Assuming you've gotten it all done and transferred, make sure you do a slow-wind (real time playback) and store the tape tails-out, so that the next time you ever work on it, the tape will be smoothly packed on the reel, and any print-through will be an echo (not a pre-echo)
But even if your'e doing this for fun - and to help your dad - you may learn a few things and enjoy yourselves by doing it together.
Good luck and happy time-travelling! 8-)
Wow! Great post...
Correct me if Im wrong, but I thought he was talking about cassette tapes
He didn't say whether these tapes were cassettes or reels, and none of us asked. I think that the assumption was due to the statement that the tapes were," from way back when", from his dad. Figuring that the poster is probably 18+ years old, "dad" would be 40+ years old, born around the middle 60s. Say the tapes were recorded by "dad's" band, around 1982.
Chances are, the tapes are on a reel of some sort. Cassettes from that era were not really a well-respected medium for the serious band back then, more for just home entertainment. But, who knows....we need clarification on that from tempest...
Well, even if they are cassettes, the same rules still apply, although there probably wont be any test tones, etc. at the top. It's still analog tape though, and with cassettes, it's even more critical to get it right: clean tape path, demagetizing, etc.
And it's even MORE important to use the same machine for playback that it was recorded on, unless you wan't to spend a lot of time d*cking around with azimuth, dolby and EQ adjustments from a different machine. Cassette alignment was a total PITA, a nightmare, esp with 2 head machines. (The running joke about cassette alignment and standardization was that there WAS NONE.) Azimuth is even more critical for cassettes, and again: on cassettes it can be a mess. (That "Wobbly" or swishing sound he mentioned might indeed be bad playback response from a messed up cassette tape path, or even dolby mistracking....)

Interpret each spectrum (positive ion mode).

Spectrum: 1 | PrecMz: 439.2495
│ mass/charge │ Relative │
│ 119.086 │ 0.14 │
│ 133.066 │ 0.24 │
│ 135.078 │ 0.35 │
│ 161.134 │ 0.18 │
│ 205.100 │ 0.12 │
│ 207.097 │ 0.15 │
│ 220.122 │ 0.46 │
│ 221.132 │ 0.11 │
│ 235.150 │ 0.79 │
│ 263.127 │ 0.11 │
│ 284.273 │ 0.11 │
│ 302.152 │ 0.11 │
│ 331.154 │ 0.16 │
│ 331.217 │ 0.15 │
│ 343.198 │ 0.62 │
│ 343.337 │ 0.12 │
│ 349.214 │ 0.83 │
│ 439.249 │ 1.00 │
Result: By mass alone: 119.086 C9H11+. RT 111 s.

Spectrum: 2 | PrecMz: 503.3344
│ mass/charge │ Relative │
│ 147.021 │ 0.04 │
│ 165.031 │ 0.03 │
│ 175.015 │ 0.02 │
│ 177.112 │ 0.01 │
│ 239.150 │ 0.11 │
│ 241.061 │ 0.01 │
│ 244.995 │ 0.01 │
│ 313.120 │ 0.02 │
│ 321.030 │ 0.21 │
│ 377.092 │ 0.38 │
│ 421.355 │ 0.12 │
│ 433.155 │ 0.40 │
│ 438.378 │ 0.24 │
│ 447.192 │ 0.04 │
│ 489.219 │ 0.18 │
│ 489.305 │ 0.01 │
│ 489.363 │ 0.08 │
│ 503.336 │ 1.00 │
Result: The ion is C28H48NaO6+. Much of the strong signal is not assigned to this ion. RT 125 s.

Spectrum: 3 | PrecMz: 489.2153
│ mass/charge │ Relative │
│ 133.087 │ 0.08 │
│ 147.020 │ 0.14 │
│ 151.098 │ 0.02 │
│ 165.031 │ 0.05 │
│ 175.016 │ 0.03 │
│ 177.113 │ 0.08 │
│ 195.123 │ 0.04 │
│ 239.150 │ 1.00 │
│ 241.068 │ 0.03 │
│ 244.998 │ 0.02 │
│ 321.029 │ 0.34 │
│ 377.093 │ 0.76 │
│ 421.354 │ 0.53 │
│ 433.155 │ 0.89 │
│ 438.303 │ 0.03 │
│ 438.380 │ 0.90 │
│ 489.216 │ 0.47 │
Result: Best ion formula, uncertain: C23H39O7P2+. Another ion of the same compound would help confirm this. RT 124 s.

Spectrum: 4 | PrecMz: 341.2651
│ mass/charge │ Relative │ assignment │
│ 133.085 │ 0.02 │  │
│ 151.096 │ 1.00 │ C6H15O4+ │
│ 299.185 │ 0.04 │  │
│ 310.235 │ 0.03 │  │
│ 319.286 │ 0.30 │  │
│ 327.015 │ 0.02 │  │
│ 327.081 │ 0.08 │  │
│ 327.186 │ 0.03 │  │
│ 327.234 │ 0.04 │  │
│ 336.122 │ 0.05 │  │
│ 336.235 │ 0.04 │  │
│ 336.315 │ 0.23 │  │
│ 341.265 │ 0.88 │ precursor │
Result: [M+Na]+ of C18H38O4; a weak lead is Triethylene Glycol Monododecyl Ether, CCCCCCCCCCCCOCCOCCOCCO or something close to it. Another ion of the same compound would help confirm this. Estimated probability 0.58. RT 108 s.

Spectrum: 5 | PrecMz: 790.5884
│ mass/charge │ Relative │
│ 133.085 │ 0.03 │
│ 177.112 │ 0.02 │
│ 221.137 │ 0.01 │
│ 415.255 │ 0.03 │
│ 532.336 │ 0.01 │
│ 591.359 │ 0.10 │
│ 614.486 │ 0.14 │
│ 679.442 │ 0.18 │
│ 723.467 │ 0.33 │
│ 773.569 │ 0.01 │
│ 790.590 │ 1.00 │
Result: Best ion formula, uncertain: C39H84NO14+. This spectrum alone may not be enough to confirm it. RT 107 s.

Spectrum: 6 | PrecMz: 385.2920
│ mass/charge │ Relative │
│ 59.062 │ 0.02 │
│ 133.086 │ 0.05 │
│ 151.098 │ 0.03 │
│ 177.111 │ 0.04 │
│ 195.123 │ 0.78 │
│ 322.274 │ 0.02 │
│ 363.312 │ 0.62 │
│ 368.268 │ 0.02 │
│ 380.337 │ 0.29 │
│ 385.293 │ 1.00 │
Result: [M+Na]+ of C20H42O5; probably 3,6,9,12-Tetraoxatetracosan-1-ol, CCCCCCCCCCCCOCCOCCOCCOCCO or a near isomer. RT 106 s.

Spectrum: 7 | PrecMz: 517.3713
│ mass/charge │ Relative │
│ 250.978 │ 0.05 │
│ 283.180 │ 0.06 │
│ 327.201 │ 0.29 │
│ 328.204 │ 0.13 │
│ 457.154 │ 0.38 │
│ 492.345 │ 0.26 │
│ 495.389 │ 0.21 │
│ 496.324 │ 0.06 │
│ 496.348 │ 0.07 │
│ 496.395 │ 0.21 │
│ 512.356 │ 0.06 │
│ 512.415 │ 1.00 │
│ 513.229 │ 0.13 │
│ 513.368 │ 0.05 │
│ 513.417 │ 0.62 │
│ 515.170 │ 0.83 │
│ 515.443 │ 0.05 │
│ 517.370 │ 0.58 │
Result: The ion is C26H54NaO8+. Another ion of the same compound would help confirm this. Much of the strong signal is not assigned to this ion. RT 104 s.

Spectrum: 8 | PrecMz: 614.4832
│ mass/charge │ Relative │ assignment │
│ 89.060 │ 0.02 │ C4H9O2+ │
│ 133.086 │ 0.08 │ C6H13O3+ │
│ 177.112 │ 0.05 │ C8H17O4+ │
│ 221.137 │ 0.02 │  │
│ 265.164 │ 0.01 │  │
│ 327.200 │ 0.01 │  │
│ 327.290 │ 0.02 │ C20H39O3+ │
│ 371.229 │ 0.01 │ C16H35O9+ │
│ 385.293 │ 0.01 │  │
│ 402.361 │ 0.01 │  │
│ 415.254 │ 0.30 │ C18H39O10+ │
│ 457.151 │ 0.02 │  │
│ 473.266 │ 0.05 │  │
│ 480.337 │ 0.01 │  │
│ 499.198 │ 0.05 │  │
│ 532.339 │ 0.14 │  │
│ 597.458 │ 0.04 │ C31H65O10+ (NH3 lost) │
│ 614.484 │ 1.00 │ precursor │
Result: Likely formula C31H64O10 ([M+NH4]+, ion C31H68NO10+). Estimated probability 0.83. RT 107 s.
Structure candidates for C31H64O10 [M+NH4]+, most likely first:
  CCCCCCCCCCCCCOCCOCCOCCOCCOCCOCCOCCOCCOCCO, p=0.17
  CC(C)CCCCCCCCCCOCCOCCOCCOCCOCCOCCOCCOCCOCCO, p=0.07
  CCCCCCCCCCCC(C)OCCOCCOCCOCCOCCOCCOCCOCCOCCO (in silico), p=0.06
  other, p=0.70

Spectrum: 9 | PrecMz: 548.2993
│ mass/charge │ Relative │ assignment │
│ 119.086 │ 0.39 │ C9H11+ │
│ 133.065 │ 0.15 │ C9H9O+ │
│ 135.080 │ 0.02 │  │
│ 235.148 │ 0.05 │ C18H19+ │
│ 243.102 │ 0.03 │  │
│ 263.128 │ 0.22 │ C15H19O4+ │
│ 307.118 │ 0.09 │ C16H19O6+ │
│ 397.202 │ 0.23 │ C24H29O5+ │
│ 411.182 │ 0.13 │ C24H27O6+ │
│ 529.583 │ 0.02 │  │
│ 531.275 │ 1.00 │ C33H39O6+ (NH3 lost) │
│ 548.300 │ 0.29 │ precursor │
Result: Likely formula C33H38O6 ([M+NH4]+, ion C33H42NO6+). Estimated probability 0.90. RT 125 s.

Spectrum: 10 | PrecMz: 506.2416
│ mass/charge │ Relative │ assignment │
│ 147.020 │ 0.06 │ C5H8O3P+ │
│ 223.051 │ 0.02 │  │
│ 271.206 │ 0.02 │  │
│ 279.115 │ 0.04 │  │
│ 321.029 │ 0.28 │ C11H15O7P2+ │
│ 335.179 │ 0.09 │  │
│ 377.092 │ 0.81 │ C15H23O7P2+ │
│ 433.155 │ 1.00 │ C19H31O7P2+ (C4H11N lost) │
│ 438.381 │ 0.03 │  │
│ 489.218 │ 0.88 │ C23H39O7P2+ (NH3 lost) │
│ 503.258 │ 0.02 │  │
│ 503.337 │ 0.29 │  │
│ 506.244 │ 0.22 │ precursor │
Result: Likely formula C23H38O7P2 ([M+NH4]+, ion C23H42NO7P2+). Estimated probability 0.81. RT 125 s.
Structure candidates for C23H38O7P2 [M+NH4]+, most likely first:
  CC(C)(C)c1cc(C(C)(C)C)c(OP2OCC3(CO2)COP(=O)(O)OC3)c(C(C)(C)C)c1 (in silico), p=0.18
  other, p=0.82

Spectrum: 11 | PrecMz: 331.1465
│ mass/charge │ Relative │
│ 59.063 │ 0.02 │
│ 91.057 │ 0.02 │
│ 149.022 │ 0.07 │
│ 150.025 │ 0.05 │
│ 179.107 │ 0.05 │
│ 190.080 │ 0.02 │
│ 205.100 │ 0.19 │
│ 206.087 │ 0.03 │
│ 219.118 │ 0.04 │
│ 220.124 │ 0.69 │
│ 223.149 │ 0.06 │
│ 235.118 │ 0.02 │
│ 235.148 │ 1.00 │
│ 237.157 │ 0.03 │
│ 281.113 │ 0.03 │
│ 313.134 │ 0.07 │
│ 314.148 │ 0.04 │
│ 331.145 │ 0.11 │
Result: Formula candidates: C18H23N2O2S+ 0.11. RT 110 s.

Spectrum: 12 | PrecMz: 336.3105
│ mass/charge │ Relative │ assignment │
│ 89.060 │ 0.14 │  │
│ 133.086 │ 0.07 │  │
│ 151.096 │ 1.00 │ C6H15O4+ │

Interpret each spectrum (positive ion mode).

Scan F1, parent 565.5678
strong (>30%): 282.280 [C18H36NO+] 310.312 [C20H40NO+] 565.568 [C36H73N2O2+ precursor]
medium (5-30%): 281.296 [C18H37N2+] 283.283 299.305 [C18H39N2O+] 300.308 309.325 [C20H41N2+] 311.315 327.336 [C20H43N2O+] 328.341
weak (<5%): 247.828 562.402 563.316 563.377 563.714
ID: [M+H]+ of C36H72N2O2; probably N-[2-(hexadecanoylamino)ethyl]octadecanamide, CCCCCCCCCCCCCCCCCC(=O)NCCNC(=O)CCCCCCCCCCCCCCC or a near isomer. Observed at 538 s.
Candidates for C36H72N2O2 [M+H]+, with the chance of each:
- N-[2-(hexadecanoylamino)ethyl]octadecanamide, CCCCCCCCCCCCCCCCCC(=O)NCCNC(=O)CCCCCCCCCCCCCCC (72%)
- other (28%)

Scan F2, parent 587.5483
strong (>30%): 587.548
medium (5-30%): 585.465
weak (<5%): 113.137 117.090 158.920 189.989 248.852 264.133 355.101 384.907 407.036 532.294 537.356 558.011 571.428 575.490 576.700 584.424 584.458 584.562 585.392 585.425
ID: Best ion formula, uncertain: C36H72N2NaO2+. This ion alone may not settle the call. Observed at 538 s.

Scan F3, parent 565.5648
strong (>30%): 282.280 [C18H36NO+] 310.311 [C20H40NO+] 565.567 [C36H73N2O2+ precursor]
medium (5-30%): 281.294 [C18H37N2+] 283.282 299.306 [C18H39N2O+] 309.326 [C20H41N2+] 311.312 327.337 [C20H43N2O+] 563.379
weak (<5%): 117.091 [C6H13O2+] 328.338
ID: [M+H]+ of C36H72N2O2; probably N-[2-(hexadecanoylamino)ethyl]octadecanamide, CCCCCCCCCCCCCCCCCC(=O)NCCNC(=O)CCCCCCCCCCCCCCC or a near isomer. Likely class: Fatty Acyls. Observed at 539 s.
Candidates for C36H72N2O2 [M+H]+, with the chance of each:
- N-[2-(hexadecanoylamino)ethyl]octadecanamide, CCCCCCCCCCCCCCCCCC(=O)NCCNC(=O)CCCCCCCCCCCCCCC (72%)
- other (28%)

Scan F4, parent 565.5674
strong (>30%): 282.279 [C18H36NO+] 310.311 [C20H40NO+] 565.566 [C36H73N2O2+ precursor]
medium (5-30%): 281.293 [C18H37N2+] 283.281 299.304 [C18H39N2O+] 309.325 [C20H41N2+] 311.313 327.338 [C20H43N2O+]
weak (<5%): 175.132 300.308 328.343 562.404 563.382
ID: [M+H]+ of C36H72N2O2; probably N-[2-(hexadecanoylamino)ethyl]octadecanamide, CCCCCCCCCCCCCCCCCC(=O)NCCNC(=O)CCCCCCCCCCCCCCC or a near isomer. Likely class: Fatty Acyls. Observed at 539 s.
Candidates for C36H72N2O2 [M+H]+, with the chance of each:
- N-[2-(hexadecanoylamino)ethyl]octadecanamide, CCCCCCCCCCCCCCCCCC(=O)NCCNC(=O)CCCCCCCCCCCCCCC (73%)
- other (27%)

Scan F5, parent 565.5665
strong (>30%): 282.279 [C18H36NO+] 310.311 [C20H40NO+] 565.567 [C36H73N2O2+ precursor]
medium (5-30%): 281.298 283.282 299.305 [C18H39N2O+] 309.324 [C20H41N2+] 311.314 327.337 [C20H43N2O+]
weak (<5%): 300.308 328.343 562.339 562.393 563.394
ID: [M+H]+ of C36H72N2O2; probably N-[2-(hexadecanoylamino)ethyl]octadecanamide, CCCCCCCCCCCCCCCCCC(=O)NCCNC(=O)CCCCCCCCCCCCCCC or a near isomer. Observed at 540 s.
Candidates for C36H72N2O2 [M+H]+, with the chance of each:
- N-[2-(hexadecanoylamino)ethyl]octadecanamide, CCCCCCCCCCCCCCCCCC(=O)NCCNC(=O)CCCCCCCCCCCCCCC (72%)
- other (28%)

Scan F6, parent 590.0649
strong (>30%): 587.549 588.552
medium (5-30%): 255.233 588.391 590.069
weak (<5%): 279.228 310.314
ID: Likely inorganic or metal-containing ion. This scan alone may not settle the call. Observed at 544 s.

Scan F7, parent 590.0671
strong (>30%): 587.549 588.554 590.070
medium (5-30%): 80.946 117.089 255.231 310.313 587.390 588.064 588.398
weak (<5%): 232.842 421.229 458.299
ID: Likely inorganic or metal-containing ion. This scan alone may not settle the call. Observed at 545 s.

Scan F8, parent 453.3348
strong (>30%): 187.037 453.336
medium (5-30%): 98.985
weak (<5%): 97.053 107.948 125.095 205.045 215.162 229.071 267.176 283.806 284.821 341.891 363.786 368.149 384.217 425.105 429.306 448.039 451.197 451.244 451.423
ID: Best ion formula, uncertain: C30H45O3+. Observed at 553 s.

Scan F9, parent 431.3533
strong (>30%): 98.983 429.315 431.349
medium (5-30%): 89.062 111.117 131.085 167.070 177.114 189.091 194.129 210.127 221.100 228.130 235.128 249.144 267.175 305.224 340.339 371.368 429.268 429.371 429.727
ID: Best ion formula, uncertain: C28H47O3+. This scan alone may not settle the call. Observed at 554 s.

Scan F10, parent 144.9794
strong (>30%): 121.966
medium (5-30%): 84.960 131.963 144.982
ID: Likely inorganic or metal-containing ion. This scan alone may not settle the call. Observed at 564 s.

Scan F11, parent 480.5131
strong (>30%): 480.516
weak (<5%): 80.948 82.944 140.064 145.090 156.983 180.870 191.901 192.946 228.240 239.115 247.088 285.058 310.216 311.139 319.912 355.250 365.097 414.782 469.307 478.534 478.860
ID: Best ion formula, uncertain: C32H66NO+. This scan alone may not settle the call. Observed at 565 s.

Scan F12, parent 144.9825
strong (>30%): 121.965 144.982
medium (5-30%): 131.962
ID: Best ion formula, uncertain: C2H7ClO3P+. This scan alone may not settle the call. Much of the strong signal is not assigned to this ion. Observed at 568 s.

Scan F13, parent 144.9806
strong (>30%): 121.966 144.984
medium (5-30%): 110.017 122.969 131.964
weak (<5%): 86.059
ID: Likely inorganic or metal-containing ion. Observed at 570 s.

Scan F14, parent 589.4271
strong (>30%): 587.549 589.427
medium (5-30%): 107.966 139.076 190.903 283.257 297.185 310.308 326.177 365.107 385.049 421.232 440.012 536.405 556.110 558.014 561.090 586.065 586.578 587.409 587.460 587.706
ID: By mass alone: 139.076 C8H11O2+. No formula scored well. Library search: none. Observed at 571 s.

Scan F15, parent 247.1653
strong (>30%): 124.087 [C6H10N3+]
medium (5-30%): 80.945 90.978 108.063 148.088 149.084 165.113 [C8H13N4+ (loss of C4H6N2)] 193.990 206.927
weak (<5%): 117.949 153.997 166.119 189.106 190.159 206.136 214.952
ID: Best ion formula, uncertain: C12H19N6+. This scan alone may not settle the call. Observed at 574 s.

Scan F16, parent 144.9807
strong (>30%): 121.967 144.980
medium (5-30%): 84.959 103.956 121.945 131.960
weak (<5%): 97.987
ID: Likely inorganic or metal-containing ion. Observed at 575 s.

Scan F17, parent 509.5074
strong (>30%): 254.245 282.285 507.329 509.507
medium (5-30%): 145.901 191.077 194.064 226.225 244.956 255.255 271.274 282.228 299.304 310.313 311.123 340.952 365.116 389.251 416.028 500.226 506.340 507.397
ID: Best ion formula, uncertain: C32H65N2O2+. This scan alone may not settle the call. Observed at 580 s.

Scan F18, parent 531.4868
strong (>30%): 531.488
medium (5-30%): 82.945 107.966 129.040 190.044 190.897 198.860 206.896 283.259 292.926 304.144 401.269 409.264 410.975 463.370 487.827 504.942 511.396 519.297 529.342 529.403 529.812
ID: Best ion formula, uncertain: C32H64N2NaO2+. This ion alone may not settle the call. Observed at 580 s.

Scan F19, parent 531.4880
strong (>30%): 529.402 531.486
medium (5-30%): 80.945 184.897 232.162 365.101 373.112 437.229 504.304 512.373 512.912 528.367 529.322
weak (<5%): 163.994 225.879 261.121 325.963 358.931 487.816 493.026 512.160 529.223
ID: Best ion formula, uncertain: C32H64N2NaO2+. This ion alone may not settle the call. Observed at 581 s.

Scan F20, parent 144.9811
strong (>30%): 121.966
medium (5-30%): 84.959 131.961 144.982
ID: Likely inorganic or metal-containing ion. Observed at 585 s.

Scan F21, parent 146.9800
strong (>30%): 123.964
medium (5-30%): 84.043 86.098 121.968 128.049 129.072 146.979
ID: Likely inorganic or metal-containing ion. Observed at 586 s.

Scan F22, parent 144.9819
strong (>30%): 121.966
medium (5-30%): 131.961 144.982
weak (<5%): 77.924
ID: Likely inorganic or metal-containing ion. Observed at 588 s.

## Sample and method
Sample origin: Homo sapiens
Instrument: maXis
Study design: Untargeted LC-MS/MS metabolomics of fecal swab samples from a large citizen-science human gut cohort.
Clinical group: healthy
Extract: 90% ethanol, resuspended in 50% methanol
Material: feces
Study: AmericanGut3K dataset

Higher-end cassette machines had three heads, but even then, many times two of the heads were in the same block (Tascam and others) so it was often next to impossible to get the kind of perfect azimuth alignment that open reeel machines had. Once tape wear began on a set of heads, things could get weird, so it was always good to use the same machine for PB that you used for Record.
Cassettes were never good for much more than a personal copy of an LP or a work in progress, so restoration work is sometimes dicey. (Clients used to get cassette copies to take home to listen to, much the same way they get temp CDs or even MP3's nowadays.) Hopefully he's got something on reel to reel.
Whatever the medium; if it's analog tape, it'll need serious TLC.
Oh, and we didn't even talk about pinch rollers, did we? :twisted:
And just when I was starting to reminisce about the old Ampex, thanks a lot!